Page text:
The 300 plus geysers make up about two-thirds of all those found on the planet! Combine that with more than 10,000 thermal features and you have a place like no other.

For those who like the technical detail; Geysers are hot springs with narrow spaces in their plumbing, usually near the surface. These constrictions prevent water from circulating freely to the surface where heat would escape.  The deepest circulating water can exceed the surface boiling point (199ºF or 93ºC).

At Norris Geyser Basin a scientific drill hole measured 401ºF or 200ºC at just over 265 feet below the surface. Hot then!!

Hot springs are the most common hydrothermal features in the park. They vary from frothing mocha-like boiling water to clear and calm pools of unfathomable depth. The colours of the hot springs are magnificent and the water is mostly clear.

Travertine terraces are found at Mammoth Hot Springs, where interactions of water and limestone create chalk-white travertine.

The overriding smell where the geysers are is one of sulphur or rotten eggs, although it was nowhere near as bad as we thought it would be!! We were lucky enough to actually see one geyser erupt just as we arrived.

YNP as a whole emits 30-40 times more heat per square feet than the rest of North America.

Wildlife roam freely all over YNP and today we were lucky enough to get ‘up close and personal’ with a buffalo, see a herd of elk and today …………. Si actually got to see a bear in the wild! We also saw an Osprey’s nest high up in the cliffs.

YNP even has its own Grand Canyon called Grand Canyon of the Yellowstone and it has a magnificent waterfall (Lower Yellowstone Falls) which looks just like a miniature Niagara Falls with the most wonderful rainbow.

We hiked down to the Lower Falls which are actually twice as high as Niagara Falls at 308 feet (94 metres). The hike is a one-mile round trip with a drop of 600 feet but then of course we had to climb the 600 feet back up to the top, which at the altitude and heat made us a little breathless. The hike is classified as ‘strenuous’.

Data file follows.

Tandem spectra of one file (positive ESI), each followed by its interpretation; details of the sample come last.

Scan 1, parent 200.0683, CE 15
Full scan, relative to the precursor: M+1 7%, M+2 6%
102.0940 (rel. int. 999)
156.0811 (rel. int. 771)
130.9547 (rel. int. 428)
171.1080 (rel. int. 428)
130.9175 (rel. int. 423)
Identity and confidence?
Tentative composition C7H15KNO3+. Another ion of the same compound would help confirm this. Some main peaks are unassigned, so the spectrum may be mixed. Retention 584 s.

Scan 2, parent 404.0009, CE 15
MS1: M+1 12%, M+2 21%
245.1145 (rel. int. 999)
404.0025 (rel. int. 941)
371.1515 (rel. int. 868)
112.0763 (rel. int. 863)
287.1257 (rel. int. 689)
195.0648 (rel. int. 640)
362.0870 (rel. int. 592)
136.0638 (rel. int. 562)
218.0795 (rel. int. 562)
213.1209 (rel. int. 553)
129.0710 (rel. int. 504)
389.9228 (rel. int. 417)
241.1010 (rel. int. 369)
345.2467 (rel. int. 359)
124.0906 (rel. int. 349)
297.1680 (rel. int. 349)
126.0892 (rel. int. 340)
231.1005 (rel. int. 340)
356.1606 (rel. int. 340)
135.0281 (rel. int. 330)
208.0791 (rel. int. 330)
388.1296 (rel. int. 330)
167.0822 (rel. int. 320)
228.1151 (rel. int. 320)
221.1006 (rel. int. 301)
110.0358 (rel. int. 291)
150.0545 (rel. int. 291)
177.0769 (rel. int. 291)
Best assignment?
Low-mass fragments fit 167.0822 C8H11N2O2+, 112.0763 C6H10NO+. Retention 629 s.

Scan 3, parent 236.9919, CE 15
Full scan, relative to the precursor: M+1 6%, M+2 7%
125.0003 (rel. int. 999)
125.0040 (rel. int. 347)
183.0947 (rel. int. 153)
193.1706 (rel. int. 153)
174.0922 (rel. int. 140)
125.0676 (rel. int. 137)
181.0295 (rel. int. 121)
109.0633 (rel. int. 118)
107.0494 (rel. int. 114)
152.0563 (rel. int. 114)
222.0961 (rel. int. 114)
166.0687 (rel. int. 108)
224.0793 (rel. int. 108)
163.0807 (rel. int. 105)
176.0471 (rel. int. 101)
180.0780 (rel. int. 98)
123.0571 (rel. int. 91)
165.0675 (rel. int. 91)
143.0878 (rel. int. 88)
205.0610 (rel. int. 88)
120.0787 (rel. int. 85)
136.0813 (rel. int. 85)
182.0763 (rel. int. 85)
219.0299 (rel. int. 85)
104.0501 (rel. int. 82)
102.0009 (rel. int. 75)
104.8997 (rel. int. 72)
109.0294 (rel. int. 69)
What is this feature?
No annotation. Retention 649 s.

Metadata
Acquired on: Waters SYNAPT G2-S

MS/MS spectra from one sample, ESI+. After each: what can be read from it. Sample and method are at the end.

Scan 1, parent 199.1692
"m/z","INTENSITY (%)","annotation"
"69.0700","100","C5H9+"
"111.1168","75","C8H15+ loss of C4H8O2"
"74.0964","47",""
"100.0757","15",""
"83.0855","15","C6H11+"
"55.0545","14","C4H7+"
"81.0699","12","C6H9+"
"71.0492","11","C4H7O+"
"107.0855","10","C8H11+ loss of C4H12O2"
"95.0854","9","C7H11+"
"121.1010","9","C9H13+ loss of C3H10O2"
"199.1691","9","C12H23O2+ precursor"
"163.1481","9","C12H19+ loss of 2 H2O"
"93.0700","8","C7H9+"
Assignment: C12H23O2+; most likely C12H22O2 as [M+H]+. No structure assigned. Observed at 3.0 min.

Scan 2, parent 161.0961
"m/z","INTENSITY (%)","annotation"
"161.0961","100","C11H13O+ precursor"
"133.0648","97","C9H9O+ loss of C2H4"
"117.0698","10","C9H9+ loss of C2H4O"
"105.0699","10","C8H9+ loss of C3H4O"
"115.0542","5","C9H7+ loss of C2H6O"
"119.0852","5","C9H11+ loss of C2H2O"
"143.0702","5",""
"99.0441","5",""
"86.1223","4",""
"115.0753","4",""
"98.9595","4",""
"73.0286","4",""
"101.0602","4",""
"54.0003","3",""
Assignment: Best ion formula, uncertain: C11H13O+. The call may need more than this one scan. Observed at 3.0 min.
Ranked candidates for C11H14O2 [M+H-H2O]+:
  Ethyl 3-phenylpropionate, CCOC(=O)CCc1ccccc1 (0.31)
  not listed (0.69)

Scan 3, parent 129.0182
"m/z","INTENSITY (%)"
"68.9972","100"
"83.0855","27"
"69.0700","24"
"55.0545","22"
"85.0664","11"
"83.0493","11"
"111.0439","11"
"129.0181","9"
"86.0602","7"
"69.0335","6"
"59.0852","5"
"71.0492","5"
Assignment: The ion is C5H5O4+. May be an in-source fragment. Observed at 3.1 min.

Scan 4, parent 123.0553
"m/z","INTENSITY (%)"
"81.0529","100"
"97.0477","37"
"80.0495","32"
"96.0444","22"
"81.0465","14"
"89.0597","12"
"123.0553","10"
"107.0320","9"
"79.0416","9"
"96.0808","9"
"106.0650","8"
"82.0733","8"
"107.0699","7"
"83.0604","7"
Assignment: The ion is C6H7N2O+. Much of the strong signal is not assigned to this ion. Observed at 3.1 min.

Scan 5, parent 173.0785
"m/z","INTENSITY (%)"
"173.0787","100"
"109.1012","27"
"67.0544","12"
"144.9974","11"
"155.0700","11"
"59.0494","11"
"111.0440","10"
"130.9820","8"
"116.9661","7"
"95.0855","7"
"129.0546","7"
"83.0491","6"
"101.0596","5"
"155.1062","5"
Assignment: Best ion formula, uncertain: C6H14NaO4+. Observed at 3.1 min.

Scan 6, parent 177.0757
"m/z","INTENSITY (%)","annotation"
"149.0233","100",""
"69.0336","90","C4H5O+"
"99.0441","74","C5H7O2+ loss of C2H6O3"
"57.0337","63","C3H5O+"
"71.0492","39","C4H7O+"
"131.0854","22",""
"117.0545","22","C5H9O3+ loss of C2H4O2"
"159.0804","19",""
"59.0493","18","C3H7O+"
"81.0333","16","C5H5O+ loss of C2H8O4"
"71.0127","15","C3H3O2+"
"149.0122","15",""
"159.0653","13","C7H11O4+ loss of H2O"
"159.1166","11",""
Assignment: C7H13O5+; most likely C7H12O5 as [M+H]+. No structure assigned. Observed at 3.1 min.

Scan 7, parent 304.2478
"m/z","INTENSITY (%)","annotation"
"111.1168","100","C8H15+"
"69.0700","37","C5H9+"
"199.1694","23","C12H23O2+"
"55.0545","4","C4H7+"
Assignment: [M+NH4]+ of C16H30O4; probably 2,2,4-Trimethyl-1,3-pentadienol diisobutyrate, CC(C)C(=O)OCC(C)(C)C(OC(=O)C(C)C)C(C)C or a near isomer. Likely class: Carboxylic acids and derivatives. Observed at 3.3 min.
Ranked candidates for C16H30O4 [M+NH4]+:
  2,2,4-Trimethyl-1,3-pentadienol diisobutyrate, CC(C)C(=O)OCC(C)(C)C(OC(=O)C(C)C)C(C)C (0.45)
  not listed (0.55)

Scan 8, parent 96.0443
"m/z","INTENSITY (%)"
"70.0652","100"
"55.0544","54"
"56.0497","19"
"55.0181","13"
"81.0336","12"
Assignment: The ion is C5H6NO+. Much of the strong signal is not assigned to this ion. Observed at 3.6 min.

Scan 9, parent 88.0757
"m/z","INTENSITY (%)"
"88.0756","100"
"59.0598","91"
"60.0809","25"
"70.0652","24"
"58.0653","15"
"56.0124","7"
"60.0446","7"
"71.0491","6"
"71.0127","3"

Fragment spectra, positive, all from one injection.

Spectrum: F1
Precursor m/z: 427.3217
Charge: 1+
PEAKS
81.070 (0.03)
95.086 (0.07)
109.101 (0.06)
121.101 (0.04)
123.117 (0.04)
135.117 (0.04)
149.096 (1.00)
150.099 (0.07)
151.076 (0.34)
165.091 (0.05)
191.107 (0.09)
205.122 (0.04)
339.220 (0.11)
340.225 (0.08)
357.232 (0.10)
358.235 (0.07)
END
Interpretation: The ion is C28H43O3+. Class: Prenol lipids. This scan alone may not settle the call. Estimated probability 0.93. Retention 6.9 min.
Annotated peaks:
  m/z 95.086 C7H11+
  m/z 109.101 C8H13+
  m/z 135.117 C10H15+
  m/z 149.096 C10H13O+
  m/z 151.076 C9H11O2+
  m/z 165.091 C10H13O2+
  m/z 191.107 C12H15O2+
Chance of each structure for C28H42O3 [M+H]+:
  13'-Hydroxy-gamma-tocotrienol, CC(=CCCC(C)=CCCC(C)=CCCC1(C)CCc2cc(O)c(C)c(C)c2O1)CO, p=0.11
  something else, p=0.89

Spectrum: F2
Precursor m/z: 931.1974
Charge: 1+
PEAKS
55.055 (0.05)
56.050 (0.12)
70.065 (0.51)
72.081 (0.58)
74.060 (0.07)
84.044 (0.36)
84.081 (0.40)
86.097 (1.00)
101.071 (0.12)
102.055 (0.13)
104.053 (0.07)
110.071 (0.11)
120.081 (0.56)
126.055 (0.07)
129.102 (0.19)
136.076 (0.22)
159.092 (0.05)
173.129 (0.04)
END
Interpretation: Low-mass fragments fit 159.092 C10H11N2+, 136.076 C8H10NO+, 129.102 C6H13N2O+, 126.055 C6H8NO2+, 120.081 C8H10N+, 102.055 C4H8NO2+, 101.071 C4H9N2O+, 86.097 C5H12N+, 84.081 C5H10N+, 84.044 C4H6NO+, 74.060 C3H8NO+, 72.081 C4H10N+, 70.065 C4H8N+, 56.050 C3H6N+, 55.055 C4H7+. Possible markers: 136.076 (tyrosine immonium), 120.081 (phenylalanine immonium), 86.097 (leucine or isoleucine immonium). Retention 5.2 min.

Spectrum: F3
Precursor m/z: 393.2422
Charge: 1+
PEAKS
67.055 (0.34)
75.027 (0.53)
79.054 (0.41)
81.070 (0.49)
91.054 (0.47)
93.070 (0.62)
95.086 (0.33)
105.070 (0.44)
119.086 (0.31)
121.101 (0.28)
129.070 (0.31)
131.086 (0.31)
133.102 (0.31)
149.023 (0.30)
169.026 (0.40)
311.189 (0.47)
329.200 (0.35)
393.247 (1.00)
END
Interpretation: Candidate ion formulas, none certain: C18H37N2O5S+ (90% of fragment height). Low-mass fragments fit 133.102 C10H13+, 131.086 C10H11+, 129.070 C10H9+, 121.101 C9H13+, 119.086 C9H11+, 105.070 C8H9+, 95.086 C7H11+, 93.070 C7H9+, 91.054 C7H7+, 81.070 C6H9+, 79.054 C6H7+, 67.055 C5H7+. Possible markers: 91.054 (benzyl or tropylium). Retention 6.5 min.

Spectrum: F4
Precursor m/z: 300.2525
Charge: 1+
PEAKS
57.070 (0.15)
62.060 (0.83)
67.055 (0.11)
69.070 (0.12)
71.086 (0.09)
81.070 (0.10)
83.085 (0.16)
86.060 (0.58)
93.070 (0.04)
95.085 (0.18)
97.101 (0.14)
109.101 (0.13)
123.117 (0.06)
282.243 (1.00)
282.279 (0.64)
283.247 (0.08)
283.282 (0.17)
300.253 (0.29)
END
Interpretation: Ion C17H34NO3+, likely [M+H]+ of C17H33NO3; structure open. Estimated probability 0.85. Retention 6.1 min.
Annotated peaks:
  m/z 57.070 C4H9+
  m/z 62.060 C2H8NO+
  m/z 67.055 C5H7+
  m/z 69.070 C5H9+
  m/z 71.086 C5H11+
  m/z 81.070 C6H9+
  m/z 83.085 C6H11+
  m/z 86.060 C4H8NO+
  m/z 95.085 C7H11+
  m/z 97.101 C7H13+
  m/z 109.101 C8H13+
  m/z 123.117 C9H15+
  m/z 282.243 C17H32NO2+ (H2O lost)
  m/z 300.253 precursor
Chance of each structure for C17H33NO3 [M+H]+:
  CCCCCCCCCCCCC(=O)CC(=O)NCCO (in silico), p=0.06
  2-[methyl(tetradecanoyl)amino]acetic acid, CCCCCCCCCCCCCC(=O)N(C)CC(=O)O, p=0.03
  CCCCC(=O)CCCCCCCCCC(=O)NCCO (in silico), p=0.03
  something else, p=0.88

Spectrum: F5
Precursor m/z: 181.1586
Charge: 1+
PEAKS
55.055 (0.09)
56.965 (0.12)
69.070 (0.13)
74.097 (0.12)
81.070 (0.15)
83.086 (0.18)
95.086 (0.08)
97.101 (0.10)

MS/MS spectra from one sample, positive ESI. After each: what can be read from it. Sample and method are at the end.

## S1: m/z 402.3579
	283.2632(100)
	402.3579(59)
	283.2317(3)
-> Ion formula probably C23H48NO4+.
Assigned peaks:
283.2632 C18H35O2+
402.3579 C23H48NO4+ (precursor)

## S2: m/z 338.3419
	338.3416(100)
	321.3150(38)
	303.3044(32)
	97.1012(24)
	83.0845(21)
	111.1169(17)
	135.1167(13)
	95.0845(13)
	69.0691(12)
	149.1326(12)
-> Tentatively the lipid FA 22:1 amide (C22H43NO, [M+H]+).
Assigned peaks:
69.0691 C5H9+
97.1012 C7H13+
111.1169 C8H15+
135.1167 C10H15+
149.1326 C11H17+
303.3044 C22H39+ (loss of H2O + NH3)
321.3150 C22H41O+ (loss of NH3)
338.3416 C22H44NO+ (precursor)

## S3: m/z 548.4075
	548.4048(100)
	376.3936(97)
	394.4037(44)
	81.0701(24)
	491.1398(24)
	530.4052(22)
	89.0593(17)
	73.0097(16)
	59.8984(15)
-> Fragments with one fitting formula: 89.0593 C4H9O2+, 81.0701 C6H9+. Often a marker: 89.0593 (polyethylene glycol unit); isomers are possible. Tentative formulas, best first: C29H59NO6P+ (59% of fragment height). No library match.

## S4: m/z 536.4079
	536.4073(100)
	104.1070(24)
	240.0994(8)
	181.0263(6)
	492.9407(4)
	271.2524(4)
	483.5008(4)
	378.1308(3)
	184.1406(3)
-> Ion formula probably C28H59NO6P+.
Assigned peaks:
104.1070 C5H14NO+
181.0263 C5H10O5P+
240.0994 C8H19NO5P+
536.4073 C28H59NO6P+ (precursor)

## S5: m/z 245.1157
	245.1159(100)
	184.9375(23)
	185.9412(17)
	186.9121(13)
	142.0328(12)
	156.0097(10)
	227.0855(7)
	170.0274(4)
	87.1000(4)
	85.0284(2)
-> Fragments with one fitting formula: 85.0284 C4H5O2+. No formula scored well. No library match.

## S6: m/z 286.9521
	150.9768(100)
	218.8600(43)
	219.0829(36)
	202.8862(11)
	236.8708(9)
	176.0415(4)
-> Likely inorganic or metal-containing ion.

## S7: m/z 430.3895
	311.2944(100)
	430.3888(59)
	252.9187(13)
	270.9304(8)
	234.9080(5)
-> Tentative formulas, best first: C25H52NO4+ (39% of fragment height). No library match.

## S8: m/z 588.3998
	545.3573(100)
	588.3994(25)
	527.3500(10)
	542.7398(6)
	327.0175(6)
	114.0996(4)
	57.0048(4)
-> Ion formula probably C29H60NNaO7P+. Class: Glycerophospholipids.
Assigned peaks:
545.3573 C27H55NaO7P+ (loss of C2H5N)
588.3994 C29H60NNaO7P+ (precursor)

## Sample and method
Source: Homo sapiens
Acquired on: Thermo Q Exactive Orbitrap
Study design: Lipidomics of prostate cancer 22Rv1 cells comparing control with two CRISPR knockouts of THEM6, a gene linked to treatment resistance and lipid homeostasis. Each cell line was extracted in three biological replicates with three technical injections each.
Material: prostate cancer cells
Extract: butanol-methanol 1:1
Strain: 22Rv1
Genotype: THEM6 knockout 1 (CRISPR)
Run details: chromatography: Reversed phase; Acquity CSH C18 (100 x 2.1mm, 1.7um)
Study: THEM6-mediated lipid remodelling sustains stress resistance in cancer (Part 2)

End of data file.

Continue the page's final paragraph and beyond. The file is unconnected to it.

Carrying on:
We were ready for our dinner tonight, Cheryl cooked lasagna with salad and garlic bread and it certainly went down a treat. The other family from England have left and so today we were joined by the lovely Brogan family from the US.

Si took a walk to take some sunset photos for you to enjoy!

Tomorrow we continue our adventure in Yellowstone and will be visiting ‘Old Faithful’.

Day 44! Klamath Falls to Portland (via Crater Lake … again!)

Well ‘what a difference a day makes’ ……. we awoke this morning to bright sunshine, blue skies and it was warm enough to get the shorts back on!!!

Crater Lake

Crater Lake

Simon and Sandra at Crater Lake

Sandra at Crater Lake

Chipmunk at Crater Lake

Rogue River near Crater Lake

Rogue River near Crater Lake

The US Army on manoeuvres

Portland Traffic!

As we would be passing Crater Lake again on our way to Portland we decided we should do a little detour to see if Si could take more Lake shots. This is the actual colour of the water, the photo has not been altered at all.

Well, the weather at the Lake was beautiful, such a change from yesterday, although at 8,000 feet the wind was a little chilly.  So, Si got his shots and then we headed off for Portland.  It all turned into an eight hour drive and when we got to Portland it was rush hour, so you can imagine what the traffic was like and to add to that there was a car breakdown and road works!!

We came to the conclusion that the whole of the US Army was on the move today as we passed lots and lots of army trucks on the way out of Crater Lake.

We couldn’t complain about the drive today as about six hours of it was through forests and forests of pine trees.  There’s no shortage of wood in the US that’s for sure.

This is going to be short and sweet today as we are very tired and need to get our beauty sleep!!

More from Portland tomorrow!

Day 43! Crater Lake

Well today, the ‘all-weather’ photographer’s assistant is not so ‘all-weather’, rather ‘under- the-weather’, I’ve managed to get a head cold from somewhere so I’m sneezing and using tissues as though they are going out of fashion!

Crater Lake

When we woke up this morning and it was cloudy but dry we had a little hope that it would be dry up at Crater Lake and we would be able to get good views and Si some good photos.

Crater Lake

Crater Lake is the deepest lake in the U.S. and is fed only by rain and snow (but no rivers or streams) and so is considered to be the cleanest large body of water in the world! The water is exceptional for its clarity and intense blue colour.